And while bubbles ranked high on the list of concerns, fundamental economic risks that could disrupt financial markets also persisted, based on the Fed’s assessment.

The coronavirus pandemic, which is coming under control in the United States but continues to rage across large portions of the world, poses continued risks to the system, it said.

“Despite substantial progress with vaccinations, perceived risks associated with the course of the pandemic and its effects on the U.S. and foreign economies remain relatively high,” the report said. “A worsening of the global pandemic could stress the financial system in emerging markets and some European countries.”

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How Small Market Investors Are Being Wooed by Companies

That has prompted a strategy adjustment. In addition to spending time communicating with analysts whose “buy” or “sell” ratings on the stock can move its price, Mr. Schreiber said, he has made a point of doing interviews on podcasts, websites and YouTube programs popular with retail investors.

“I think that they are, today, far more influential on, and command far more following in terms of stock buying or selling power than the mighty Goldman Sachs does,” Mr. Schreiber said. “And we’ve seen that in our own stock.”

Academic research suggests that over the longer term, it can be a competitive advantage for a company to have a patient base of investors who understand and believe in its strategy. Such a steady foundation makes it possible for executives to focus on longer-term strategic goals, rather than meeting the short-term metrics often dictated by Wall Street analysts, said Mr. Cunningham of George Washington University Law School.

Take Amazon. Its share price kept rising over the years, despite its skimpy and unpredictable profits and widespread skepticism from Wall Street. The individual shareholders who held Amazon stock bought into the vision of the founder, Jeff Bezos, and saw no problem with Amazon recycling its enormous cash flows back into the company rather than paying dividends. Many of those shareholders are now rich; someone who bought $1,000 worth of Amazon shares at the start of 2000 would be sitting on more than $4.3 million today.

Shares of Tesla, too, have exploded in recent years — a victory for its base of cultish followers, who believed in the company’s prospects despite years of losses. Over the past five years, Tesla shares have gained more than 1,300 percent, creating $640 billion in market wealth.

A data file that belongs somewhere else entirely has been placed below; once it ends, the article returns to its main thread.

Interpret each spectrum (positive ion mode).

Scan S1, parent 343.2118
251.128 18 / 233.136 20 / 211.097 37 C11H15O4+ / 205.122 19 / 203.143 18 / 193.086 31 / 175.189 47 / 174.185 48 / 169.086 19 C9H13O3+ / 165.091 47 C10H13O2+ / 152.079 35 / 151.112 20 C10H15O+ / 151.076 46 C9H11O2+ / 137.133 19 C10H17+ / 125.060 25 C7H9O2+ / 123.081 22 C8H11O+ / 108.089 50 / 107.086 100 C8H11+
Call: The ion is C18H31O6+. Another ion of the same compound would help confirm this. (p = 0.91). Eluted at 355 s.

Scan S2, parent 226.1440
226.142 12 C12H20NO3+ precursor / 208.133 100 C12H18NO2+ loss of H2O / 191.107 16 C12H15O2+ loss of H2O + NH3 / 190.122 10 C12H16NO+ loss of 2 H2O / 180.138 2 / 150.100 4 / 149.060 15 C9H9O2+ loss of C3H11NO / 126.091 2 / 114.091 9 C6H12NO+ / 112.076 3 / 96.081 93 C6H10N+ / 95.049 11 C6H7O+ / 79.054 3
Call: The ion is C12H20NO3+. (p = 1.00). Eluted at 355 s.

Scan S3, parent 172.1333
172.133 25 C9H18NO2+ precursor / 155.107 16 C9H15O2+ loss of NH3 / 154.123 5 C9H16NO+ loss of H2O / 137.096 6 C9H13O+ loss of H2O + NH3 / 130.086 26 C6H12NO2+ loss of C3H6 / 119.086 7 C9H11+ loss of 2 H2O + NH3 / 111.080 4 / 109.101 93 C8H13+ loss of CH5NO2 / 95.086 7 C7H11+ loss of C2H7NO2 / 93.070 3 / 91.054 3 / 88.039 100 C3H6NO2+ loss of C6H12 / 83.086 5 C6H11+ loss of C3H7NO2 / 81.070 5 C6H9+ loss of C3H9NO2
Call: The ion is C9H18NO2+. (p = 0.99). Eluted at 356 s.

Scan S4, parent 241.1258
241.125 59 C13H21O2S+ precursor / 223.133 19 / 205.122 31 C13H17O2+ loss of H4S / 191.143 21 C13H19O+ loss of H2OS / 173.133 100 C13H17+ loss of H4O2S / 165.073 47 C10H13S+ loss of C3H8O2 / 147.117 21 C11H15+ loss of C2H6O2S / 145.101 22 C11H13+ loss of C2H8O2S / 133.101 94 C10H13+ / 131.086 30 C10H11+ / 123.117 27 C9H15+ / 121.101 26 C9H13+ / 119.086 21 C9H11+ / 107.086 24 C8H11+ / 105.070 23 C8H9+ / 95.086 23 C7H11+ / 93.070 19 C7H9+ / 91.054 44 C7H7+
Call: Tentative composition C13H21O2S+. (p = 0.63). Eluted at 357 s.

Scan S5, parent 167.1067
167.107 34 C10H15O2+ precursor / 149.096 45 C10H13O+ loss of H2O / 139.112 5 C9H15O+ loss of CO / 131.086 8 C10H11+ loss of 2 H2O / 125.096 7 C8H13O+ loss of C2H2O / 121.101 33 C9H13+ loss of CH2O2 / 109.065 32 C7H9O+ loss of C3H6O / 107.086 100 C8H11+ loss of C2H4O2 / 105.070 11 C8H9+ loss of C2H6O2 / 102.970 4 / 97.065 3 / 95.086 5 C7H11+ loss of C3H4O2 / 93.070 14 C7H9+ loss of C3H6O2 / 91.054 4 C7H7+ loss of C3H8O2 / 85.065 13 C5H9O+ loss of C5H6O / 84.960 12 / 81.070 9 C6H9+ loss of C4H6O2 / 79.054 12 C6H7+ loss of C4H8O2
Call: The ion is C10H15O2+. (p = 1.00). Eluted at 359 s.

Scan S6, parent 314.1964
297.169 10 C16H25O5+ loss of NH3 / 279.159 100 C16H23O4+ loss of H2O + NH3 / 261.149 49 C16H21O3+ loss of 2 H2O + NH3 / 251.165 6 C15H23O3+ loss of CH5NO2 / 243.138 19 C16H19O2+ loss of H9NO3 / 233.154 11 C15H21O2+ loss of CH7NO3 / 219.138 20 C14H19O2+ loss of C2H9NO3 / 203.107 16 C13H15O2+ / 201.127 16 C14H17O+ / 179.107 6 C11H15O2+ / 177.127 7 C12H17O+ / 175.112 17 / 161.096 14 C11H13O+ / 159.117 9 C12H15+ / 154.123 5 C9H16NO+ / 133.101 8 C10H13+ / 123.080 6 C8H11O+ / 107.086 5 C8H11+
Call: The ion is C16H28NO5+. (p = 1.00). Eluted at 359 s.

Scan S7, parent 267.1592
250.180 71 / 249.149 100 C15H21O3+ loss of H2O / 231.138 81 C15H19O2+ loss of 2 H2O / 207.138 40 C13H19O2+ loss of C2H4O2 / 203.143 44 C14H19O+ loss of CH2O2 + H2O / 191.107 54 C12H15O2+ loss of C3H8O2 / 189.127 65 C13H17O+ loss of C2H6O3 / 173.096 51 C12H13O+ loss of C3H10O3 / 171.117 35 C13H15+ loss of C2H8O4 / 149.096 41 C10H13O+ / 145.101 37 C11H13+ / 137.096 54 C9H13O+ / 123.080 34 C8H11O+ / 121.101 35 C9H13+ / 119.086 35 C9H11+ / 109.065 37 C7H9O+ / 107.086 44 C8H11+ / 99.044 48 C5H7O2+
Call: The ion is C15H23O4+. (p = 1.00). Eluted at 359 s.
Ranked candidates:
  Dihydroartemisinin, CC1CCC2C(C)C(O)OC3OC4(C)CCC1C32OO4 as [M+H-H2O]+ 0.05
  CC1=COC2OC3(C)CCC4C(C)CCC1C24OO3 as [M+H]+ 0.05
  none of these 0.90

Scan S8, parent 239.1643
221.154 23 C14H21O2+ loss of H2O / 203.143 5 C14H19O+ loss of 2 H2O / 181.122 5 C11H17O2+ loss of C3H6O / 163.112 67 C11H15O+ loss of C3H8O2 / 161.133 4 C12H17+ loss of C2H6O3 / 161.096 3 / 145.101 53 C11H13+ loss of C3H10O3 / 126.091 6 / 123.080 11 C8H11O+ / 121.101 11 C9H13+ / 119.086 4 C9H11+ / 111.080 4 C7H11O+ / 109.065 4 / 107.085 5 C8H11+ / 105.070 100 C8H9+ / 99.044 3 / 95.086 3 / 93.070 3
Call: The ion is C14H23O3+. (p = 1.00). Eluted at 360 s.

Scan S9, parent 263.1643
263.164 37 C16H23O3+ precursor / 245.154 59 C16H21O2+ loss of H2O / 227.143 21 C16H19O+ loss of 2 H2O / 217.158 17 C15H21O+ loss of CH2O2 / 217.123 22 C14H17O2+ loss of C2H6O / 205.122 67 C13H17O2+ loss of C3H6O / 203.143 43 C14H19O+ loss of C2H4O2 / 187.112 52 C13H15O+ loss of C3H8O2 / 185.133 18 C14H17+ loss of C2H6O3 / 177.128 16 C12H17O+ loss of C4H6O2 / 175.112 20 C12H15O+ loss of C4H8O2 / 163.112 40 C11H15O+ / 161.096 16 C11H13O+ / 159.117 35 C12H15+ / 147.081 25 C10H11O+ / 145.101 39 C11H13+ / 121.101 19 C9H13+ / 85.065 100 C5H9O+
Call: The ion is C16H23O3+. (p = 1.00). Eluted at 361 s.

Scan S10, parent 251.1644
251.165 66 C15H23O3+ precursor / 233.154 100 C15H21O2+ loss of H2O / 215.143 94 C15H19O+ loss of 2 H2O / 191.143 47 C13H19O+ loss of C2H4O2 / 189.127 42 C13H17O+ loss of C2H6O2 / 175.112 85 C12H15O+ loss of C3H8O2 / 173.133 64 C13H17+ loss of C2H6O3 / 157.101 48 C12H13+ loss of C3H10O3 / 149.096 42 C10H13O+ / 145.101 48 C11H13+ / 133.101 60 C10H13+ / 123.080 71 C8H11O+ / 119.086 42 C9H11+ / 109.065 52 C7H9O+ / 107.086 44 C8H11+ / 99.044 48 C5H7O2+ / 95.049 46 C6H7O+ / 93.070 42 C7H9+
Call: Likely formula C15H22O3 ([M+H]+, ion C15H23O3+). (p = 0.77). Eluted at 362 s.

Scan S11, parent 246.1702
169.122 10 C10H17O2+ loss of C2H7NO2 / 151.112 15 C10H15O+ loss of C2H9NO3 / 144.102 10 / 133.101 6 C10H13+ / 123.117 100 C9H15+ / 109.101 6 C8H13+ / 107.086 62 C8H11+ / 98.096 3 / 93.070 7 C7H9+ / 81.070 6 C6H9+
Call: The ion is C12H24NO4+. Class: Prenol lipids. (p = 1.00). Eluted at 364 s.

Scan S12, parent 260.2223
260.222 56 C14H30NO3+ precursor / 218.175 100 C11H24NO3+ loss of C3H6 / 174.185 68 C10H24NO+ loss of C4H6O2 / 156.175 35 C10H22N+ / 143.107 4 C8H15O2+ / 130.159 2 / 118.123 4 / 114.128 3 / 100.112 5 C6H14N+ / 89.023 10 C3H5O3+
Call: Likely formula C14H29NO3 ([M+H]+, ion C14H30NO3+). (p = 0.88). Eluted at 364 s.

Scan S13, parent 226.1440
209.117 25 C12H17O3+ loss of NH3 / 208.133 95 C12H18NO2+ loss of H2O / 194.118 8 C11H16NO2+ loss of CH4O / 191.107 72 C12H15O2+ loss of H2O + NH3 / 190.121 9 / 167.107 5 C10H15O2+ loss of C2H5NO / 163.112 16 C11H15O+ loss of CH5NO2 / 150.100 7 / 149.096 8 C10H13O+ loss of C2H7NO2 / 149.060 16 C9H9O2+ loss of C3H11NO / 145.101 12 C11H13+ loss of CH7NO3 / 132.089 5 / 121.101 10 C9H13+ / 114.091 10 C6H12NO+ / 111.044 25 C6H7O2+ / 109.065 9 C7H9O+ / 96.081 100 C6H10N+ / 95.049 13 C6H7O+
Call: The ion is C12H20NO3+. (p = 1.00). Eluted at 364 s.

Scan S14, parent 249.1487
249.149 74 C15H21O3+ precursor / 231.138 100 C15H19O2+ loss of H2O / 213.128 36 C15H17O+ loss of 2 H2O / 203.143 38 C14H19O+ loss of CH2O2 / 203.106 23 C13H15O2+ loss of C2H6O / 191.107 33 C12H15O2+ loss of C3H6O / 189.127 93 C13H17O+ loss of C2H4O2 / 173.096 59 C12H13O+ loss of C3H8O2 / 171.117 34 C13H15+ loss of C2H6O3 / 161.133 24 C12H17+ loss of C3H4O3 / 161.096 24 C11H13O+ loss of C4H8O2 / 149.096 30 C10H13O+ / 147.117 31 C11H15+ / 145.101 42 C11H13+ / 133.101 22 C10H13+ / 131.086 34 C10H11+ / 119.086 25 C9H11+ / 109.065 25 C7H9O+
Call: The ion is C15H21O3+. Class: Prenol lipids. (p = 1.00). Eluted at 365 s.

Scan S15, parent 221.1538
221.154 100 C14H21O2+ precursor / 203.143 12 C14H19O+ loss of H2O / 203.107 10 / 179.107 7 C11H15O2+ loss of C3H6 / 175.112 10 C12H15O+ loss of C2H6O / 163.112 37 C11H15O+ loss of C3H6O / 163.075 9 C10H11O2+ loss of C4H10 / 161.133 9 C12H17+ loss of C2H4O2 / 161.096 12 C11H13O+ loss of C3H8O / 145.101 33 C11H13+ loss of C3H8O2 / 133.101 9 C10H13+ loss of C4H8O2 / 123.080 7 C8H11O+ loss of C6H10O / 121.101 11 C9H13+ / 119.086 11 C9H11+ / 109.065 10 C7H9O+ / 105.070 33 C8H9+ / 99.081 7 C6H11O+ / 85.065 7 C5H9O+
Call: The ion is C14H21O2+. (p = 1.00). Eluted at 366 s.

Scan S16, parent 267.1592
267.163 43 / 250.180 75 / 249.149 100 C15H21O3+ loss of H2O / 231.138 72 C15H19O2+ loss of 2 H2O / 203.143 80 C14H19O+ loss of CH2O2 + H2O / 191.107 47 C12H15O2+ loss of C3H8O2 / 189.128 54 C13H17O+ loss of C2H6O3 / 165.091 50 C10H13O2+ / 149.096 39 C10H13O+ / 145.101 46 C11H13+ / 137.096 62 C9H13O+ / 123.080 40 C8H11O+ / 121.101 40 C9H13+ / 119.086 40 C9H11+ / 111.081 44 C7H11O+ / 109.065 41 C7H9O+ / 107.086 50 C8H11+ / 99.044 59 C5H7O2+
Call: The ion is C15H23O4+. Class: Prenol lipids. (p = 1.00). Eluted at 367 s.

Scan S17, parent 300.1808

While some companies are pursuing the loyalty of small shareholders, others are pursuing their money. Several companies whose stocks climbed during January’s “meme stock” boom have taken advantage of the demand to issue new shares, turning trading enthusiasm into actual cash for the company. (Previously issued shares that are bought and sold in the open market don’t generate any new money for companies themselves.)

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GameStop says it is considering selling additional shares.

Shares of GameStop — the struggling retailer at the heart of the trading frenzy that captured the country’s imagination in January — tumbled in after-hours trading on Tuesday as quarterly earnings missed expectations and the company said in a filing it could sell additional shares.

The company’s stock was down roughly 12 percent shortly after 6 p.m. The shares had remained steady amid a brief conference call in which executives presented the company’s results and declined to take questions.

But the stock began to slide after the company said in a separate filing with the Securities and Exchange Commission that it was evaluating whether to sell additional stock “primarily to fund the acceleration of our future transformation initiatives.”

Such a share sale would reduce the value of the company’s outstanding stock, essentially by increasing the supply, in a process called dilution.

a battleground between a throng of individual traders loosely organized on Reddit and sophisticated hedge funds that had bet aggressively that the shares of the largely brick-and-mortar retailer were doomed to fall.

For a brief moment in late January, the Reddit traders got the upper hand, setting off a so-called short squeeze that sent the share price up more than 1,700 percent in mere weeks. The stock subsequently tumbled, losing nearly all its gains, only the resume its climb late last month. At the close of trading on Tuesday it remained up a remarkable 865 percent this year.